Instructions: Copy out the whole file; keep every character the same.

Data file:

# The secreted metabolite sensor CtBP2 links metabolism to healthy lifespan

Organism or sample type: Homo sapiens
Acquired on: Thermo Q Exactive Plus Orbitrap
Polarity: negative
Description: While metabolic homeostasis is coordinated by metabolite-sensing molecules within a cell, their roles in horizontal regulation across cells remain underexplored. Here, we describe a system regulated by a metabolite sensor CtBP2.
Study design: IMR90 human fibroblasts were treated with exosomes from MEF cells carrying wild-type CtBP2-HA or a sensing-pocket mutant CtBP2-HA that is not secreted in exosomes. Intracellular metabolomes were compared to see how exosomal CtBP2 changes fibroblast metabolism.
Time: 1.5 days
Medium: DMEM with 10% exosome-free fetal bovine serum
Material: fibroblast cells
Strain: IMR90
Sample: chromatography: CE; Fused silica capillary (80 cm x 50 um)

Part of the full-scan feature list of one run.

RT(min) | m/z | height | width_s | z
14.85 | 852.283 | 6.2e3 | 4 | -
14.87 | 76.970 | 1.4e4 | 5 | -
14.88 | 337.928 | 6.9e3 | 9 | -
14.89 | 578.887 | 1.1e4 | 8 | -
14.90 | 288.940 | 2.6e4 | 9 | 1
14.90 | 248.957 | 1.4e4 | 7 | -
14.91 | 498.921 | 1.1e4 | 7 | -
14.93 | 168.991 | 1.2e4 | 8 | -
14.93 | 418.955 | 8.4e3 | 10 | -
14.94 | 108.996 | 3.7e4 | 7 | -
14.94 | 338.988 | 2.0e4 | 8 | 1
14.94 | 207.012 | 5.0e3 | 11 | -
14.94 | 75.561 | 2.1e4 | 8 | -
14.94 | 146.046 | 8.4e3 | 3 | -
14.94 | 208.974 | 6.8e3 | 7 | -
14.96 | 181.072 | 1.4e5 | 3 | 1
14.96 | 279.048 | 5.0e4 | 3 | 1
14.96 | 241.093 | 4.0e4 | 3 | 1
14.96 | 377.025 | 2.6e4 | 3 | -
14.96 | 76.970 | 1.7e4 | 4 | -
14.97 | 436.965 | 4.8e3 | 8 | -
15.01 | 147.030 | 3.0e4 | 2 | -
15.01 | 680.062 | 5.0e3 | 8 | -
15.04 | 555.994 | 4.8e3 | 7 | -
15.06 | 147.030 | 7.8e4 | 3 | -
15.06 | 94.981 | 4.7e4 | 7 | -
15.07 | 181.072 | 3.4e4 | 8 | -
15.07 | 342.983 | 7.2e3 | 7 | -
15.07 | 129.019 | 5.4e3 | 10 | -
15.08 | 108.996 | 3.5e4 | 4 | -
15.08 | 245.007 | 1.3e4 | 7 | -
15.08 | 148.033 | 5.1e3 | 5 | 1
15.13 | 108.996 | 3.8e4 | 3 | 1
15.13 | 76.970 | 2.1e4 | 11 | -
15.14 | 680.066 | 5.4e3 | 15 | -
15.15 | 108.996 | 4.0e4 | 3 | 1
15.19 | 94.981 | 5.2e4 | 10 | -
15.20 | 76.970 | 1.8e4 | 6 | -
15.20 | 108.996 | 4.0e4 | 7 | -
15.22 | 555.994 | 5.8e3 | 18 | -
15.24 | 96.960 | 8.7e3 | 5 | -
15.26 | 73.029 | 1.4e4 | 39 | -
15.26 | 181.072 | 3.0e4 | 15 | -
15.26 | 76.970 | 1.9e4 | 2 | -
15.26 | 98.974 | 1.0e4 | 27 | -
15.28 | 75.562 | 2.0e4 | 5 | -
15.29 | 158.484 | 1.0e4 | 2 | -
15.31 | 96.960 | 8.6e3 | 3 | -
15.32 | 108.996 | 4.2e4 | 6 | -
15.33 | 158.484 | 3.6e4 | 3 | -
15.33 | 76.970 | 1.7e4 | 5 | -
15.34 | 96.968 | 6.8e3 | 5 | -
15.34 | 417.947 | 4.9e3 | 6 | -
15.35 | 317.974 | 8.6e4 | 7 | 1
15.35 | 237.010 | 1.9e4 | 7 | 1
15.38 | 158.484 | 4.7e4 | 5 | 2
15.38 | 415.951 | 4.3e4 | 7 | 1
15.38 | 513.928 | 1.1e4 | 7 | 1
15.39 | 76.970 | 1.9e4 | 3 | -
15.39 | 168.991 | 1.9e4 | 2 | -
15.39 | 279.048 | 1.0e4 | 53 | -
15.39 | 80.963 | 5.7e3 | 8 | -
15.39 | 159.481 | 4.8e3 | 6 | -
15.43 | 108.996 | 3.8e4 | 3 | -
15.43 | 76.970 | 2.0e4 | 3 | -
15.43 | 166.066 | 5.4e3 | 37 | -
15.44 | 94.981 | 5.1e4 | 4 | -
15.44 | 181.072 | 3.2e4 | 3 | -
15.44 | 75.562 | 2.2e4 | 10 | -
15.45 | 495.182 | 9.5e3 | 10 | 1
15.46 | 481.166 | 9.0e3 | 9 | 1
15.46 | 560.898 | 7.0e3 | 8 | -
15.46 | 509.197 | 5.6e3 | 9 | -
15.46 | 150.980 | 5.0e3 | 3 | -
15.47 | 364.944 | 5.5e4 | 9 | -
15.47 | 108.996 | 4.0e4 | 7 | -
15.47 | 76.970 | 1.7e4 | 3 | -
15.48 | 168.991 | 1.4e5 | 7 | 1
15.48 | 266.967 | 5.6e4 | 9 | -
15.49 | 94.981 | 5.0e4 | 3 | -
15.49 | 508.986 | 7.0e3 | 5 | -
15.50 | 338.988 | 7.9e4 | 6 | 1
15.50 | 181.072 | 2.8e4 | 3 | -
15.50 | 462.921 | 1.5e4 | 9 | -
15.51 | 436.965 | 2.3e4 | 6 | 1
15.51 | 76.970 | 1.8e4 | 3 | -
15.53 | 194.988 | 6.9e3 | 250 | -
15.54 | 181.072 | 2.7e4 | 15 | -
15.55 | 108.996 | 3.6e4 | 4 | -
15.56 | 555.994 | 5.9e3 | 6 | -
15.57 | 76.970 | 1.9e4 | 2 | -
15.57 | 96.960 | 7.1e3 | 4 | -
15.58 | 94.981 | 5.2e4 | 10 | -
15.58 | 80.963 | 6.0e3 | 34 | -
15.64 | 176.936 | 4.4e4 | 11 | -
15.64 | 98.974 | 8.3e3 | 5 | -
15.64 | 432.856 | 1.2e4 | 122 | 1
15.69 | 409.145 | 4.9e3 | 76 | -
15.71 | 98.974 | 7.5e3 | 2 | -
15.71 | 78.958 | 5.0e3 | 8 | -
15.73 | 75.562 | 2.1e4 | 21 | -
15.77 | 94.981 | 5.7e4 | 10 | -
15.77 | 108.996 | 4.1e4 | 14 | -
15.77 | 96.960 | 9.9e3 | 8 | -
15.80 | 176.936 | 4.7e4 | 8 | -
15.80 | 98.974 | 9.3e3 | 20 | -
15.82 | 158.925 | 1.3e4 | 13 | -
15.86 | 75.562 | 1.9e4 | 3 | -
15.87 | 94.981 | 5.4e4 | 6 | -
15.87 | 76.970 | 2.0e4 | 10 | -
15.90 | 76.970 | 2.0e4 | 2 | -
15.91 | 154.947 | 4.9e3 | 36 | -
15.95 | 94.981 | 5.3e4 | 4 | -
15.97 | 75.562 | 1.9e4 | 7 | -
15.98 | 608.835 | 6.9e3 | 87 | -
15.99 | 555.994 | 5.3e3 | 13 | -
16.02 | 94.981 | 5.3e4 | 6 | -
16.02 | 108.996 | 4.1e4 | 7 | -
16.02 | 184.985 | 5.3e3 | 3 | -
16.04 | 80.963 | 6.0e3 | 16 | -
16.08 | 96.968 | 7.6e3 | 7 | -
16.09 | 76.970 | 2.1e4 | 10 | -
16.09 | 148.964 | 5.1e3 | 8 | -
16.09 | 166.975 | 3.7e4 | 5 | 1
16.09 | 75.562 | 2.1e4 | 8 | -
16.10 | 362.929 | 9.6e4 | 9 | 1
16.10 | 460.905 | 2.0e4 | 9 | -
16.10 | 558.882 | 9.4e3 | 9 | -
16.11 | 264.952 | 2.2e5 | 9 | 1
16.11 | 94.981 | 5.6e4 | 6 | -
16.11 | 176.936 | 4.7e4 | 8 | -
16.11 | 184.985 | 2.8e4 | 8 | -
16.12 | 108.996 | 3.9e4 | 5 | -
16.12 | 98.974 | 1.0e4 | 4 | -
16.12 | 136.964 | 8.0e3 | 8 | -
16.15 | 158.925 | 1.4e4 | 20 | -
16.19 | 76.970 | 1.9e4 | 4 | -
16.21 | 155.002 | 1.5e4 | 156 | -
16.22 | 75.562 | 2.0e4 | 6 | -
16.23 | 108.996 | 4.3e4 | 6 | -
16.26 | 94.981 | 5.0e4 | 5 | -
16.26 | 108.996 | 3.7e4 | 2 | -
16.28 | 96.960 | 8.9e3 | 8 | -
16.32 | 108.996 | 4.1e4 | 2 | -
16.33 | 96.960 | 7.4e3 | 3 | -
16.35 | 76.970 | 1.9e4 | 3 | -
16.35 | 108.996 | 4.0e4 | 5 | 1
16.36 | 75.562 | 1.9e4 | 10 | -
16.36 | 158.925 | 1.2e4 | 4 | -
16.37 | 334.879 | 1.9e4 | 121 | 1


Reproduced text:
# The secreted metabolite sensor CtBP2 links metabolism to healthy lifespan

Organism or sample type: Homo sapiens
Acquired on: Thermo Q Exactive Plus Orbitrap
Polarity: negative
Description: While metabolic homeostasis is coordinated by metabolite-sensing molecules within a cell, their roles in horizontal regulation across cells remain underexplored. Here, we describe a system regulated by a metabolite sensor CtBP2.
Study design: IMR90 human fibroblasts were treated with exosomes from MEF cells carrying wild-type CtBP2-HA or a sensing-pocket mutant CtBP2-HA that is not secreted in exosomes. Intracellular metabolomes were compared to see how exosomal CtBP2 changes fibroblast metabolism.
Time: 1.5 days
Medium: DMEM with 10% exosome-free fetal bovine serum
Material: fibroblast cells
Strain: IMR90
Sample: chromatography: CE; Fused silica capillary (80 cm x 50 um)

Part of the full-scan feature list of one run.

RT(min) | m/z | height | width_s | z
14.85 | 852.283 | 6.2e3 | 4 | -
14.87 | 76.970 | 1.4e4 | 5 | -
14.88 | 337.928 | 6.9e3 | 9 | -
14.89 | 578.887 | 1.1e4 | 8 | -
14.90 | 288.940 | 2.6e4 | 9 | 1
14.90 | 248.957 | 1.4e4 | 7 | -
14.91 | 498.921 | 1.1e4 | 7 | -
14.93 | 168.991 | 1.2e4 | 8 | -
14.93 | 418.955 | 8.4e3 | 10 | -
14.94 | 108.996 | 3.7e4 | 7 | -
14.94 | 338.988 | 2.0e4 | 8 | 1
14.94 | 207.012 | 5.0e3 | 11 | -
14.94 | 75.561 | 2.1e4 | 8 | -
14.94 | 146.046 | 8.4e3 | 3 | -
14.94 | 208.974 | 6.8e3 | 7 | -
14.96 | 181.072 | 1.4e5 | 3 | 1
14.96 | 279.048 | 5.0e4 | 3 | 1
14.96 | 241.093 | 4.0e4 | 3 | 1
14.96 | 377.025 | 2.6e4 | 3 | -
14.96 | 76.970 | 1.7e4 | 4 | -
14.97 | 436.965 | 4.8e3 | 8 | -
15.01 | 147.030 | 3.0e4 | 2 | -
15.01 | 680.062 | 5.0e3 | 8 | -
15.04 | 555.994 | 4.8e3 | 7 | -
15.06 | 147.030 | 7.8e4 | 3 | -
15.06 | 94.981 | 4.7e4 | 7 | -
15.07 | 181.072 | 3.4e4 | 8 | -
15.07 | 342.983 | 7.2e3 | 7 | -
15.07 | 129.019 | 5.4e3 | 10 | -
15.08 | 108.996 | 3.5e4 | 4 | -
15.08 | 245.007 | 1.3e4 | 7 | -
15.08 | 148.033 | 5.1e3 | 5 | 1
15.13 | 108.996 | 3.8e4 | 3 | 1
15.13 | 76.970 | 2.1e4 | 11 | -
15.14 | 680.066 | 5.4e3 | 15 | -
15.15 | 108.996 | 4.0e4 | 3 | 1
15.19 | 94.981 | 5.2e4 | 10 | -
15.20 | 76.970 | 1.8e4 | 6 | -
15.20 | 108.996 | 4.0e4 | 7 | -
15.22 | 555.994 | 5.8e3 | 18 | -
15.24 | 96.960 | 8.7e3 | 5 | -
15.26 | 73.029 | 1.4e4 | 39 | -
15.26 | 181.072 | 3.0e4 | 15 | -
15.26 | 76.970 | 1.9e4 | 2 | -
15.26 | 98.974 | 1.0e4 | 27 | -
15.28 | 75.562 | 2.0e4 | 5 | -
15.29 | 158.484 | 1.0e4 | 2 | -
15.31 | 96.960 | 8.6e3 | 3 | -
15.32 | 108.996 | 4.2e4 | 6 | -
15.33 | 158.484 | 3.6e4 | 3 | -
15.33 | 76.970 | 1.7e4 | 5 | -
15.34 | 96.968 | 6.8e3 | 5 | -
15.34 | 417.947 | 4.9e3 | 6 | -
15.35 | 317.974 | 8.6e4 | 7 | 1
15.35 | 237.010 | 1.9e4 | 7 | 1
15.38 | 158.484 | 4.7e4 | 5 | 2
15.38 | 415.951 | 4.3e4 | 7 | 1
15.38 | 513.928 | 1.1e4 | 7 | 1
15.39 | 76.970 | 1.9e4 | 3 | -
15.39 | 168.991 | 1.9e4 | 2 | -
15.39 | 279.048 | 1.0e4 | 53 | -
15.39 | 80.963 | 5.7e3 | 8 | -
15.39 | 159.481 | 4.8e3 | 6 | -
15.43 | 108.996 | 3.8e4 | 3 | -
15.43 | 76.970 | 2.0e4 | 3 | -
15.43 | 166.066 | 5.4e3 | 37 | -
15.44 | 94.981 | 5.1e4 | 4 | -
15.44 | 181.072 | 3.2e4 | 3 | -
15.44 | 75.562 | 2.2e4 | 10 | -
15.45 | 495.182 | 9.5e3 | 10 | 1
15.46 | 481.166 | 9.0e3 | 9 | 1
15.46 | 560.898 | 7.0e3 | 8 | -
15.46 | 509.197 | 5.6e3 | 9 | -
15.46 | 150.980 | 5.0e3 | 3 | -
15.47 | 364.944 | 5.5e4 | 9 | -
15.47 | 108.996 | 4.0e4 | 7 | -
15.47 | 76.970 | 1.7e4 | 3 | -
15.48 | 168.991 | 1.4e5 | 7 | 1
15.48 | 266.967 | 5.6e4 | 9 | -
15.49 | 94.981 | 5.0e4 | 3 | -
15.49 | 508.986 | 7.0e3 | 5 | -
15.50 | 338.988 | 7.9e4 | 6 | 1
15.50 | 181.072 | 2.8e4 | 3 | -
15.50 | 462.921 | 1.5e4 | 9 | -
15.51 | 436.965 | 2.3e4 | 6 | 1
15.51 | 76.970 | 1.8e4 | 3 | -
15.53 | 194.988 | 6.9e3 | 250 | -
15.54 | 181.072 | 2.7e4 | 15 | -
15.55 | 108.996 | 3.6e4 | 4 | -
15.56 | 555.994 | 5.9e3 | 6 | -
15.57 | 76.970 | 1.9e4 | 2 | -
15.57 | 96.960 | 7.1e3 | 4 | -
15.58 | 94.981 | 5.2e4 | 10 | -
15.58 | 80.963 | 6.0e3 | 34 | -
15.64 | 176.936 | 4.4e4 | 11 | -
15.64 | 98.974 | 8.3e3 | 5 | -
15.64 | 432.856 | 1.2e4 | 122 | 1
15.69 | 409.145 | 4.9e3 | 76 | -
15.71 | 98.974 | 7.5e3 | 2 | -
15.71 | 78.958 | 5.0e3 | 8 | -
15.73 | 75.562 | 2.1e4 | 21 | -
15.77 | 94.981 | 5.7e4 | 10 | -
15.77 | 108.996 | 4.1e4 | 14 | -
15.77 | 96.960 | 9.9e3 | 8 | -
15.80 | 176.936 | 4.7e4 | 8 | -
15.80 | 98.974 | 9.3e3 | 20 | -
15.82 | 158.925 | 1.3e4 | 13 | -
15.86 | 75.562 | 1.9e4 | 3 | -
15.87 | 94.981 | 5.4e4 | 6 | -
15.87 | 76.970 | 2.0e4 | 10 | -
15.90 | 76.970 | 2.0e4 | 2 | -
15.91 | 154.947 | 4.9e3 | 36 | -
15.95 | 94.981 | 5.3e4 | 4 | -
15.97 | 75.562 | 1.9e4 | 7 | -
15.98 | 608.835 | 6.9e3 | 87 | -
15.99 | 555.994 | 5.3e3 | 13 | -
16.02 | 94.981 | 5.3e4 | 6 | -
16.02 | 108.996 | 4.1e4 | 7 | -
16.02 | 184.985 | 5.3e3 | 3 | -
16.04 | 80.963 | 6.0e3 | 16 | -
16.08 | 96.968 | 7.6e3 | 7 | -
16.09 | 76.970 | 2.1e4 | 10 | -
16.09 | 148.964 | 5.1e3 | 8 | -
16.09 | 166.975 | 3.7e4 | 5 | 1
16.09 | 75.562 | 2.1e4 | 8 | -
16.10 | 362.929 | 9.6e4 | 9 | 1
16.10 | 460.905 | 2.0e4 | 9 | -
16.10 | 558.882 | 9.4e3 | 9 | -
16.11 | 264.952 | 2.2e5 | 9 | 1
16.11 | 94.981 | 5.6e4 | 6 | -
16.11 | 176.936 | 4.7e4 | 8 | -
16.11 | 184.985 | 2.8e4 | 8 | -
16.12 | 108.996 | 3.9e4 | 5 | -
16.12 | 98.974 | 1.0e4 | 4 | -
16.12 | 136.964 | 8.0e3 | 8 | -
16.15 | 158.925 | 1.4e4 | 20 | -
16.19 | 76.970 | 1.9e4 | 4 | -
16.21 | 155.002 | 1.5e4 | 156 | -
16.22 | 75.562 | 2.0e4 | 6 | -
16.23 | 108.996 | 4.3e4 | 6 | -
16.26 | 94.981 | 5.0e4 | 5 | -
16.26 | 108.996 | 3.7e4 | 2 | -
16.28 | 96.960 | 8.9e3 | 8 | -
16.32 | 108.996 | 4.1e4 | 2 | -
16.33 | 96.960 | 7.4e3 | 3 | -
16.35 | 76.970 | 1.9e4 | 3 | -
16.35 | 108.996 | 4.0e4 | 5 | 1
16.36 | 75.562 | 1.9e4 | 10 | -
16.36 | 158.925 | 1.2e4 | 4 | -
16.37 | 334.879 | 1.9e4 | 121 | 1